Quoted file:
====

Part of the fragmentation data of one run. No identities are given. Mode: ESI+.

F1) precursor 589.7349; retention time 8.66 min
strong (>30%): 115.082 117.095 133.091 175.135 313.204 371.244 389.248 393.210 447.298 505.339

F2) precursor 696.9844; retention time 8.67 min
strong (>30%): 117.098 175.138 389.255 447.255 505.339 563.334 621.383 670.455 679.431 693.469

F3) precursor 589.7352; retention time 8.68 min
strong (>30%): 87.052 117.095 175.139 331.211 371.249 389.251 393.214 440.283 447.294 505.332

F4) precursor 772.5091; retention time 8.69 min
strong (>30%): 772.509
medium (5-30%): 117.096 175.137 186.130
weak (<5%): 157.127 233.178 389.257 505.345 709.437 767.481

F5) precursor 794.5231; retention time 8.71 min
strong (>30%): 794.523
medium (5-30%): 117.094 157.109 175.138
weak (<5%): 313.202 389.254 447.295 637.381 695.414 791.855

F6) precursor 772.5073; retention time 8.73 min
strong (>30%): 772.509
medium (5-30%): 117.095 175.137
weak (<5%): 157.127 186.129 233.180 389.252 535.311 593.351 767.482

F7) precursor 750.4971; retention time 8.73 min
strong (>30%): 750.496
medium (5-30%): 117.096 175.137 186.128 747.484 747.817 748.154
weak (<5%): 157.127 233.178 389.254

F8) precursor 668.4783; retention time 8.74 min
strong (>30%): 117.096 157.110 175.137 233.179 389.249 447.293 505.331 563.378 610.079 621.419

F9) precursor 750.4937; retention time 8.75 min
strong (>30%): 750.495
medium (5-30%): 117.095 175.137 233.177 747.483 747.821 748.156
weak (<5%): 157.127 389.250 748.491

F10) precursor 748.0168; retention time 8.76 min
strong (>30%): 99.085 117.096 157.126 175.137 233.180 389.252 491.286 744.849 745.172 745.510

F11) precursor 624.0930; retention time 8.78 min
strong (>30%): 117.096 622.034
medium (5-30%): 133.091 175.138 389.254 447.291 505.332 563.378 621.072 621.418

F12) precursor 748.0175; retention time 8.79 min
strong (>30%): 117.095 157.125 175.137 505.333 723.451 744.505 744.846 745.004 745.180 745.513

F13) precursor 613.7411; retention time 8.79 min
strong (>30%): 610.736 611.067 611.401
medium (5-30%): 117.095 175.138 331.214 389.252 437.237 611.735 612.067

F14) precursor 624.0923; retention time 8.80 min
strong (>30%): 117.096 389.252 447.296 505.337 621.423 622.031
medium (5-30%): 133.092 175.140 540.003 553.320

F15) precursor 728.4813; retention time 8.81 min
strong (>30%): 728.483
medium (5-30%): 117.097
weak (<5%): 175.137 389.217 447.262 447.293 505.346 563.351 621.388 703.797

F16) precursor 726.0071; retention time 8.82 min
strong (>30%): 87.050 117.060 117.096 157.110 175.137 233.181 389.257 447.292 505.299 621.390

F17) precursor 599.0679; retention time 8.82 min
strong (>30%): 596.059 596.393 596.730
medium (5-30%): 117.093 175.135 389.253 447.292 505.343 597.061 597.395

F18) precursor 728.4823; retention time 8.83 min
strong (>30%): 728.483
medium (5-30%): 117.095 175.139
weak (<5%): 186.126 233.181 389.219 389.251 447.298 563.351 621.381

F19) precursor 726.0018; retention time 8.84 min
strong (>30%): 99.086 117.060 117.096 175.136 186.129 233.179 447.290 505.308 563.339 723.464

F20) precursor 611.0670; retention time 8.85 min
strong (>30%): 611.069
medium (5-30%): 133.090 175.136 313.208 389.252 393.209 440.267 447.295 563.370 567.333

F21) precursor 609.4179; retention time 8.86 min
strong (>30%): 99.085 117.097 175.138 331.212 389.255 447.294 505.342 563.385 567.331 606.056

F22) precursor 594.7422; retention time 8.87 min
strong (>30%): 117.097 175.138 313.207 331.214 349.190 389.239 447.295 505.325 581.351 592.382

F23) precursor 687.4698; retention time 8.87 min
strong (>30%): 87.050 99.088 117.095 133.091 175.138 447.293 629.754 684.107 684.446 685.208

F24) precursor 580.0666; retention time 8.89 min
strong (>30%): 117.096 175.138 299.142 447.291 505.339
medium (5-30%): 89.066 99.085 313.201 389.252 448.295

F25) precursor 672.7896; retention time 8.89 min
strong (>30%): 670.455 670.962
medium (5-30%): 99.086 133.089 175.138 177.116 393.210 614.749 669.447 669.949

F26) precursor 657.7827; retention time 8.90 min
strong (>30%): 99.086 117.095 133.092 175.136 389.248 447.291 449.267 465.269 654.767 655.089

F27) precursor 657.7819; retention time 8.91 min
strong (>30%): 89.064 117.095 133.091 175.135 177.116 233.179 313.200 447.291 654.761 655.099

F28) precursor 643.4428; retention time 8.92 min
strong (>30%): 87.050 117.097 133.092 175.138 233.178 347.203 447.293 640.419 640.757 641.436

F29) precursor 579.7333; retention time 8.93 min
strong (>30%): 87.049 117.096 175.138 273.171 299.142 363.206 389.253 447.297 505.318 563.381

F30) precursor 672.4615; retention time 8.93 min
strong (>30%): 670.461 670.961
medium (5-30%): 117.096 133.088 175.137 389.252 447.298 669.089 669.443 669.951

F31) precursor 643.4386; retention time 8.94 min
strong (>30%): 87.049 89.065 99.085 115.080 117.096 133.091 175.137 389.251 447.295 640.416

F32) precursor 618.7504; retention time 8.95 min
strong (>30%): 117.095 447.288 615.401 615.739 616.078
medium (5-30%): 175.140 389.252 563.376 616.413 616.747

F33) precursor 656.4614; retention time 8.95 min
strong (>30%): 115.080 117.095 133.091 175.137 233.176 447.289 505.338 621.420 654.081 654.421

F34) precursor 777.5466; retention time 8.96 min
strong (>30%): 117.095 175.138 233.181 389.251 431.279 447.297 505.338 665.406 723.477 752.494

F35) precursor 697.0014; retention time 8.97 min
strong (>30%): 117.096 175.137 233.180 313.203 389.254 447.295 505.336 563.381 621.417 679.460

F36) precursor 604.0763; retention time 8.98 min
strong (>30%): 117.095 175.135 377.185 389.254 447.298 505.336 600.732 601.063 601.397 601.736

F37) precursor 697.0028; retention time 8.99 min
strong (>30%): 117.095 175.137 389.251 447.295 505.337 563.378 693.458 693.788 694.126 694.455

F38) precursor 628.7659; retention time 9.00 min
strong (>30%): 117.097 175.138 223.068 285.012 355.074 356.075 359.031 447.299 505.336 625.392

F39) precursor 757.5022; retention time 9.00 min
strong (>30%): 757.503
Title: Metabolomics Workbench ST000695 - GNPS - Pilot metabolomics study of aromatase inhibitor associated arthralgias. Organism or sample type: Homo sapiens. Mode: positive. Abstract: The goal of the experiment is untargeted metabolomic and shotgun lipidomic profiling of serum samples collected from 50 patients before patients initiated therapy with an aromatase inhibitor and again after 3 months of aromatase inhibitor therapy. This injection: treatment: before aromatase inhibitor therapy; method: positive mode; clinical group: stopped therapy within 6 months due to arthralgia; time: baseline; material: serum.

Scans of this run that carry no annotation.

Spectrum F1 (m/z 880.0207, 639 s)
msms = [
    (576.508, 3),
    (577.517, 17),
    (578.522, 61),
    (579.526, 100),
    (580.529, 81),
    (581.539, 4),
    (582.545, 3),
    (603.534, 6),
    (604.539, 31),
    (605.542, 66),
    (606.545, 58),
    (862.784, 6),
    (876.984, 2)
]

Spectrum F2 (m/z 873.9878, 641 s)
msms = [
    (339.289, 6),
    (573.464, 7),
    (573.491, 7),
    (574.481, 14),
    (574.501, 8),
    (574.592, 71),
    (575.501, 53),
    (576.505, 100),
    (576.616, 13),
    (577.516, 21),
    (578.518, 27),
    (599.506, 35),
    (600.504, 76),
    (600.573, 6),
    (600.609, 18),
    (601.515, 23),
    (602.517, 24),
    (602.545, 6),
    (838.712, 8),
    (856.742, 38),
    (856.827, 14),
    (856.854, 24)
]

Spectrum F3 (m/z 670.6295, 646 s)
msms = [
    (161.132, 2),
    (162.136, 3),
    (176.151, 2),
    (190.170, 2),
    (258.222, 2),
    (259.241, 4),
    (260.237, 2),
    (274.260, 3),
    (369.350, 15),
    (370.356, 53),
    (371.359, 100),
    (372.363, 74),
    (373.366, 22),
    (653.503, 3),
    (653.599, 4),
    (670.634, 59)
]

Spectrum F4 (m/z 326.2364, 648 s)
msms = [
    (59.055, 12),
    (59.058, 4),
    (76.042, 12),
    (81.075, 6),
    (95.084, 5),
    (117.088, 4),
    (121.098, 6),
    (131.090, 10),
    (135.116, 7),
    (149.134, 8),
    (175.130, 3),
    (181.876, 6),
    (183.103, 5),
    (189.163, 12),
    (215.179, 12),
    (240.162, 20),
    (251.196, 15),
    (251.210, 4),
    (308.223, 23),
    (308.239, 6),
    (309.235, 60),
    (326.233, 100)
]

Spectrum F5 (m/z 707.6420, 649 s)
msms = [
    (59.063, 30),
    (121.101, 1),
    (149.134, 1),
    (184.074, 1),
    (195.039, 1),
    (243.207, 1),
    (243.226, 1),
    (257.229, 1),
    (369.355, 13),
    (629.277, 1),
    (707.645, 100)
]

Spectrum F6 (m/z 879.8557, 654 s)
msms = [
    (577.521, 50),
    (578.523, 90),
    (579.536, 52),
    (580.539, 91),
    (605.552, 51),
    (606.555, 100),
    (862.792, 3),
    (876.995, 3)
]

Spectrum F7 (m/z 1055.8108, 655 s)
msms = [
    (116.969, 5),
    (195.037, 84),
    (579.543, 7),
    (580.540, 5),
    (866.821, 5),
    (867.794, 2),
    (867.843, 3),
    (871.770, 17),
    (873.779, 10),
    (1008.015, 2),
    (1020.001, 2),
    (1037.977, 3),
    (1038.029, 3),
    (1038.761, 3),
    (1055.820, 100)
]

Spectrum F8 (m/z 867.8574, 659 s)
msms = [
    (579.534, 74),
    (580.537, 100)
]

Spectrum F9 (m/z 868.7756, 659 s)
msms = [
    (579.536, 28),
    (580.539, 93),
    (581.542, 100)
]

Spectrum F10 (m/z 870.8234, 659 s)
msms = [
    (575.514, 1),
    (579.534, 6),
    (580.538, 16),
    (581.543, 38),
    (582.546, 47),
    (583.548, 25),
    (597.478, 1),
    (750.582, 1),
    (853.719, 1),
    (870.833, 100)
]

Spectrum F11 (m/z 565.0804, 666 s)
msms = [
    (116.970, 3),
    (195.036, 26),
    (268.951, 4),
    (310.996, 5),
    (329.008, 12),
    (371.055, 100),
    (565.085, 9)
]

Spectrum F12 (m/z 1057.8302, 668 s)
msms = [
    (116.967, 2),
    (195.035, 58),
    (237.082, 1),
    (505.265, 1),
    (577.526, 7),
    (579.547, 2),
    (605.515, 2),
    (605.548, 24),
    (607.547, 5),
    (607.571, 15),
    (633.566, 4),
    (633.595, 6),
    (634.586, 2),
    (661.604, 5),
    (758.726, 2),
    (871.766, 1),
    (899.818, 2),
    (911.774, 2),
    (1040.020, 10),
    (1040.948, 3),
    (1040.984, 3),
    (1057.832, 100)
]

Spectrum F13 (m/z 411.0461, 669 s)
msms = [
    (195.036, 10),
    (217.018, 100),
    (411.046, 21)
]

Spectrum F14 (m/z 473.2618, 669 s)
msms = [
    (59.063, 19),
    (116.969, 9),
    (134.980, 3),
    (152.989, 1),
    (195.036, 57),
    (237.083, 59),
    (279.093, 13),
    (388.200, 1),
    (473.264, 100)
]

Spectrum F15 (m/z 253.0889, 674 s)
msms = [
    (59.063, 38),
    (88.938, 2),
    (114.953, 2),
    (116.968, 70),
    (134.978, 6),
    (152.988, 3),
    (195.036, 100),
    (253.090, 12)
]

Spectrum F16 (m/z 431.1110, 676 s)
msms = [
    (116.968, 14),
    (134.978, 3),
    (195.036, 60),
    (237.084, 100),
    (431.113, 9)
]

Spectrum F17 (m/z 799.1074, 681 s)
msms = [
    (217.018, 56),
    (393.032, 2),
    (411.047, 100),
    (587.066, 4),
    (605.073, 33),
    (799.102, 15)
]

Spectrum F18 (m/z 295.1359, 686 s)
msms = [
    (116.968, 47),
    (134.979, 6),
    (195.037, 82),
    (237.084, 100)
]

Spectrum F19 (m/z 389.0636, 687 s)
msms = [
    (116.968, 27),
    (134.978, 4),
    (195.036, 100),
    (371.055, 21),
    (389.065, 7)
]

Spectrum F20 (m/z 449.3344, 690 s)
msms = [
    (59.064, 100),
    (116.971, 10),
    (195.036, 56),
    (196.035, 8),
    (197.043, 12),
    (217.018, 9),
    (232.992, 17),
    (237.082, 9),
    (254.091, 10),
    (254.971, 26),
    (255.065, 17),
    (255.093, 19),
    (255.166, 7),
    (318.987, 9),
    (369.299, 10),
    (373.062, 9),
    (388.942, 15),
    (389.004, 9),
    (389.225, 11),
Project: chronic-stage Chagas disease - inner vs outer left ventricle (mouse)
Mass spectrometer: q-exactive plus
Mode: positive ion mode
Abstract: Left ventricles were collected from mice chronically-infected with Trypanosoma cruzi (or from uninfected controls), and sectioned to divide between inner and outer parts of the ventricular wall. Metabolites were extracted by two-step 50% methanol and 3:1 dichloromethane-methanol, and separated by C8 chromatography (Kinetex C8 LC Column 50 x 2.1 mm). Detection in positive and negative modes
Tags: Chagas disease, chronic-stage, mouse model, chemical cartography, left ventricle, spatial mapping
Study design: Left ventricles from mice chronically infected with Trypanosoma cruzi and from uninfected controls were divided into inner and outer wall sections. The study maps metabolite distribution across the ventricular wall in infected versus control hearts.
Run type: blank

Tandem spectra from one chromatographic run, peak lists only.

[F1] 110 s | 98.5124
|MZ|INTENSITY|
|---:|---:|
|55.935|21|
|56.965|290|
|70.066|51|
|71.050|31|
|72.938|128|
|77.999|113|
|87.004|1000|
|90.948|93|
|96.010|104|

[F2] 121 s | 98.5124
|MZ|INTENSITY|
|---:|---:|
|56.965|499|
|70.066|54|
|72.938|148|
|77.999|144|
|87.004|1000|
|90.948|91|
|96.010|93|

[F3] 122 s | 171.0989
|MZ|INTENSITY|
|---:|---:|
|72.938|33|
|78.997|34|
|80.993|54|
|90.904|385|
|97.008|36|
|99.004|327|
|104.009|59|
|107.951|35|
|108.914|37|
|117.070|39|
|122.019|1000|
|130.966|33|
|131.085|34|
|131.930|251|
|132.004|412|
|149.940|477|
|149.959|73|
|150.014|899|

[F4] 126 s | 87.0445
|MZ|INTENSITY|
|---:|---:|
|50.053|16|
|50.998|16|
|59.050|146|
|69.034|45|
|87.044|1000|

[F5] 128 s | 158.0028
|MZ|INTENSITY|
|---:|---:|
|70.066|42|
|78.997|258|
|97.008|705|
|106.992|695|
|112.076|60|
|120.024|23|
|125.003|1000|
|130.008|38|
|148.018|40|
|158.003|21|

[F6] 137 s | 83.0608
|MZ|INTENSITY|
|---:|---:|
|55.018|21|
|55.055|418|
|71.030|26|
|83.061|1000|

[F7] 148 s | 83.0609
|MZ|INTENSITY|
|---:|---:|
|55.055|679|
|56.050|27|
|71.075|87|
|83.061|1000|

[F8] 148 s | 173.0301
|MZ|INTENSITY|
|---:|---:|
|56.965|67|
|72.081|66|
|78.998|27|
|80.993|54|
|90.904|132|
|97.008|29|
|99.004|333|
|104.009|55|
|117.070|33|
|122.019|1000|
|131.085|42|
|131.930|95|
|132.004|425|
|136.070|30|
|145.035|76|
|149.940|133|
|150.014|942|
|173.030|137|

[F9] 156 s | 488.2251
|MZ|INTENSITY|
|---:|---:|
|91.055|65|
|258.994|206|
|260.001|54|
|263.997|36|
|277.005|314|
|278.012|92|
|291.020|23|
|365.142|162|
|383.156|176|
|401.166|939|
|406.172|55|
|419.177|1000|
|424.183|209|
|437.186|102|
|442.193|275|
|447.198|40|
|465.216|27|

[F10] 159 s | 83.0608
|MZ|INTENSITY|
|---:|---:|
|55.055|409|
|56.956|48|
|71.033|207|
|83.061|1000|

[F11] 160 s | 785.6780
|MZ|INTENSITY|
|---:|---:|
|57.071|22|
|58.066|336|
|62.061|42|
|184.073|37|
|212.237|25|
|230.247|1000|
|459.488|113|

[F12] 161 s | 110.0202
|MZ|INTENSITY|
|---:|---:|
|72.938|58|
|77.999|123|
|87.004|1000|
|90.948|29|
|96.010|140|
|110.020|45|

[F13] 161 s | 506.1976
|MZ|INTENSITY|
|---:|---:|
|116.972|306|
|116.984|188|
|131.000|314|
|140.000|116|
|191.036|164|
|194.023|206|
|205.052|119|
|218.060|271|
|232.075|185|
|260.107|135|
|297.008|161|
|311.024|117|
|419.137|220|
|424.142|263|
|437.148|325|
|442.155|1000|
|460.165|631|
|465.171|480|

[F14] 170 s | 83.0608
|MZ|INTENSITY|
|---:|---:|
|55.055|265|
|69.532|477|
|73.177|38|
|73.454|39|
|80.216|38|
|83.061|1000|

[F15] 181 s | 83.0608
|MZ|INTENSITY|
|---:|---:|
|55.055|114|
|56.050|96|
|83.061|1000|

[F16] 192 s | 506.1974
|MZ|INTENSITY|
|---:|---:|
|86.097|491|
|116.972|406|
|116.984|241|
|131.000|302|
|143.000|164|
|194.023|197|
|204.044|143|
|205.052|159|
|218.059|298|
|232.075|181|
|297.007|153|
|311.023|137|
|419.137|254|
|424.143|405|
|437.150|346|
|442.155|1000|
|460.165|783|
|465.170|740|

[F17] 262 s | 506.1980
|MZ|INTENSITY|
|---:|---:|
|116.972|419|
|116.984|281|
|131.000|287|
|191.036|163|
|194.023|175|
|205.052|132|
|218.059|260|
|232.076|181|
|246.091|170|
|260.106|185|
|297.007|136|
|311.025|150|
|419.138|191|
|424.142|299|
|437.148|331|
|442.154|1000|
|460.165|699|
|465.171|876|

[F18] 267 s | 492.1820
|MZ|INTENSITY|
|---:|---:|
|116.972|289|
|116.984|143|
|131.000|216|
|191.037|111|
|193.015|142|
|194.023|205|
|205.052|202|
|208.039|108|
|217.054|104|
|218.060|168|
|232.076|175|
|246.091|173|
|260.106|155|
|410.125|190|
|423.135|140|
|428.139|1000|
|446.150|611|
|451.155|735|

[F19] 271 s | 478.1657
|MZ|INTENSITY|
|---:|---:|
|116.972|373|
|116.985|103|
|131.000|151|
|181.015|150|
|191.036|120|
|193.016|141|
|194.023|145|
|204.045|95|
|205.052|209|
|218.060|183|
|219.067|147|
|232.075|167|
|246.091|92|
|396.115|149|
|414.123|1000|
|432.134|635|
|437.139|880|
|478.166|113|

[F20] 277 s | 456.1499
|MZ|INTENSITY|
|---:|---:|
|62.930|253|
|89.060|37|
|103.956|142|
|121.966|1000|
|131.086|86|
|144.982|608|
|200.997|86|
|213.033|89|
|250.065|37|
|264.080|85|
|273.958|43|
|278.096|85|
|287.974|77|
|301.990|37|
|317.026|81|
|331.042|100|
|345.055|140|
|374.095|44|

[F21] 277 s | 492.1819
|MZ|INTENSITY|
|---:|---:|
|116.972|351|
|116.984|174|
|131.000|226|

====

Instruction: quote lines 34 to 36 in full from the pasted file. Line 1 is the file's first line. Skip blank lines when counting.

medium (5-30%): 133.091 175.138 389.254 447.291 505.332 563.378 621.072 621.418

F12) precursor 748.0175; retention time 8.79 min
strong (>30%): 117.095 157.125 175.137 505.333 723.451 744.505 744.846 745.004 745.180 745.513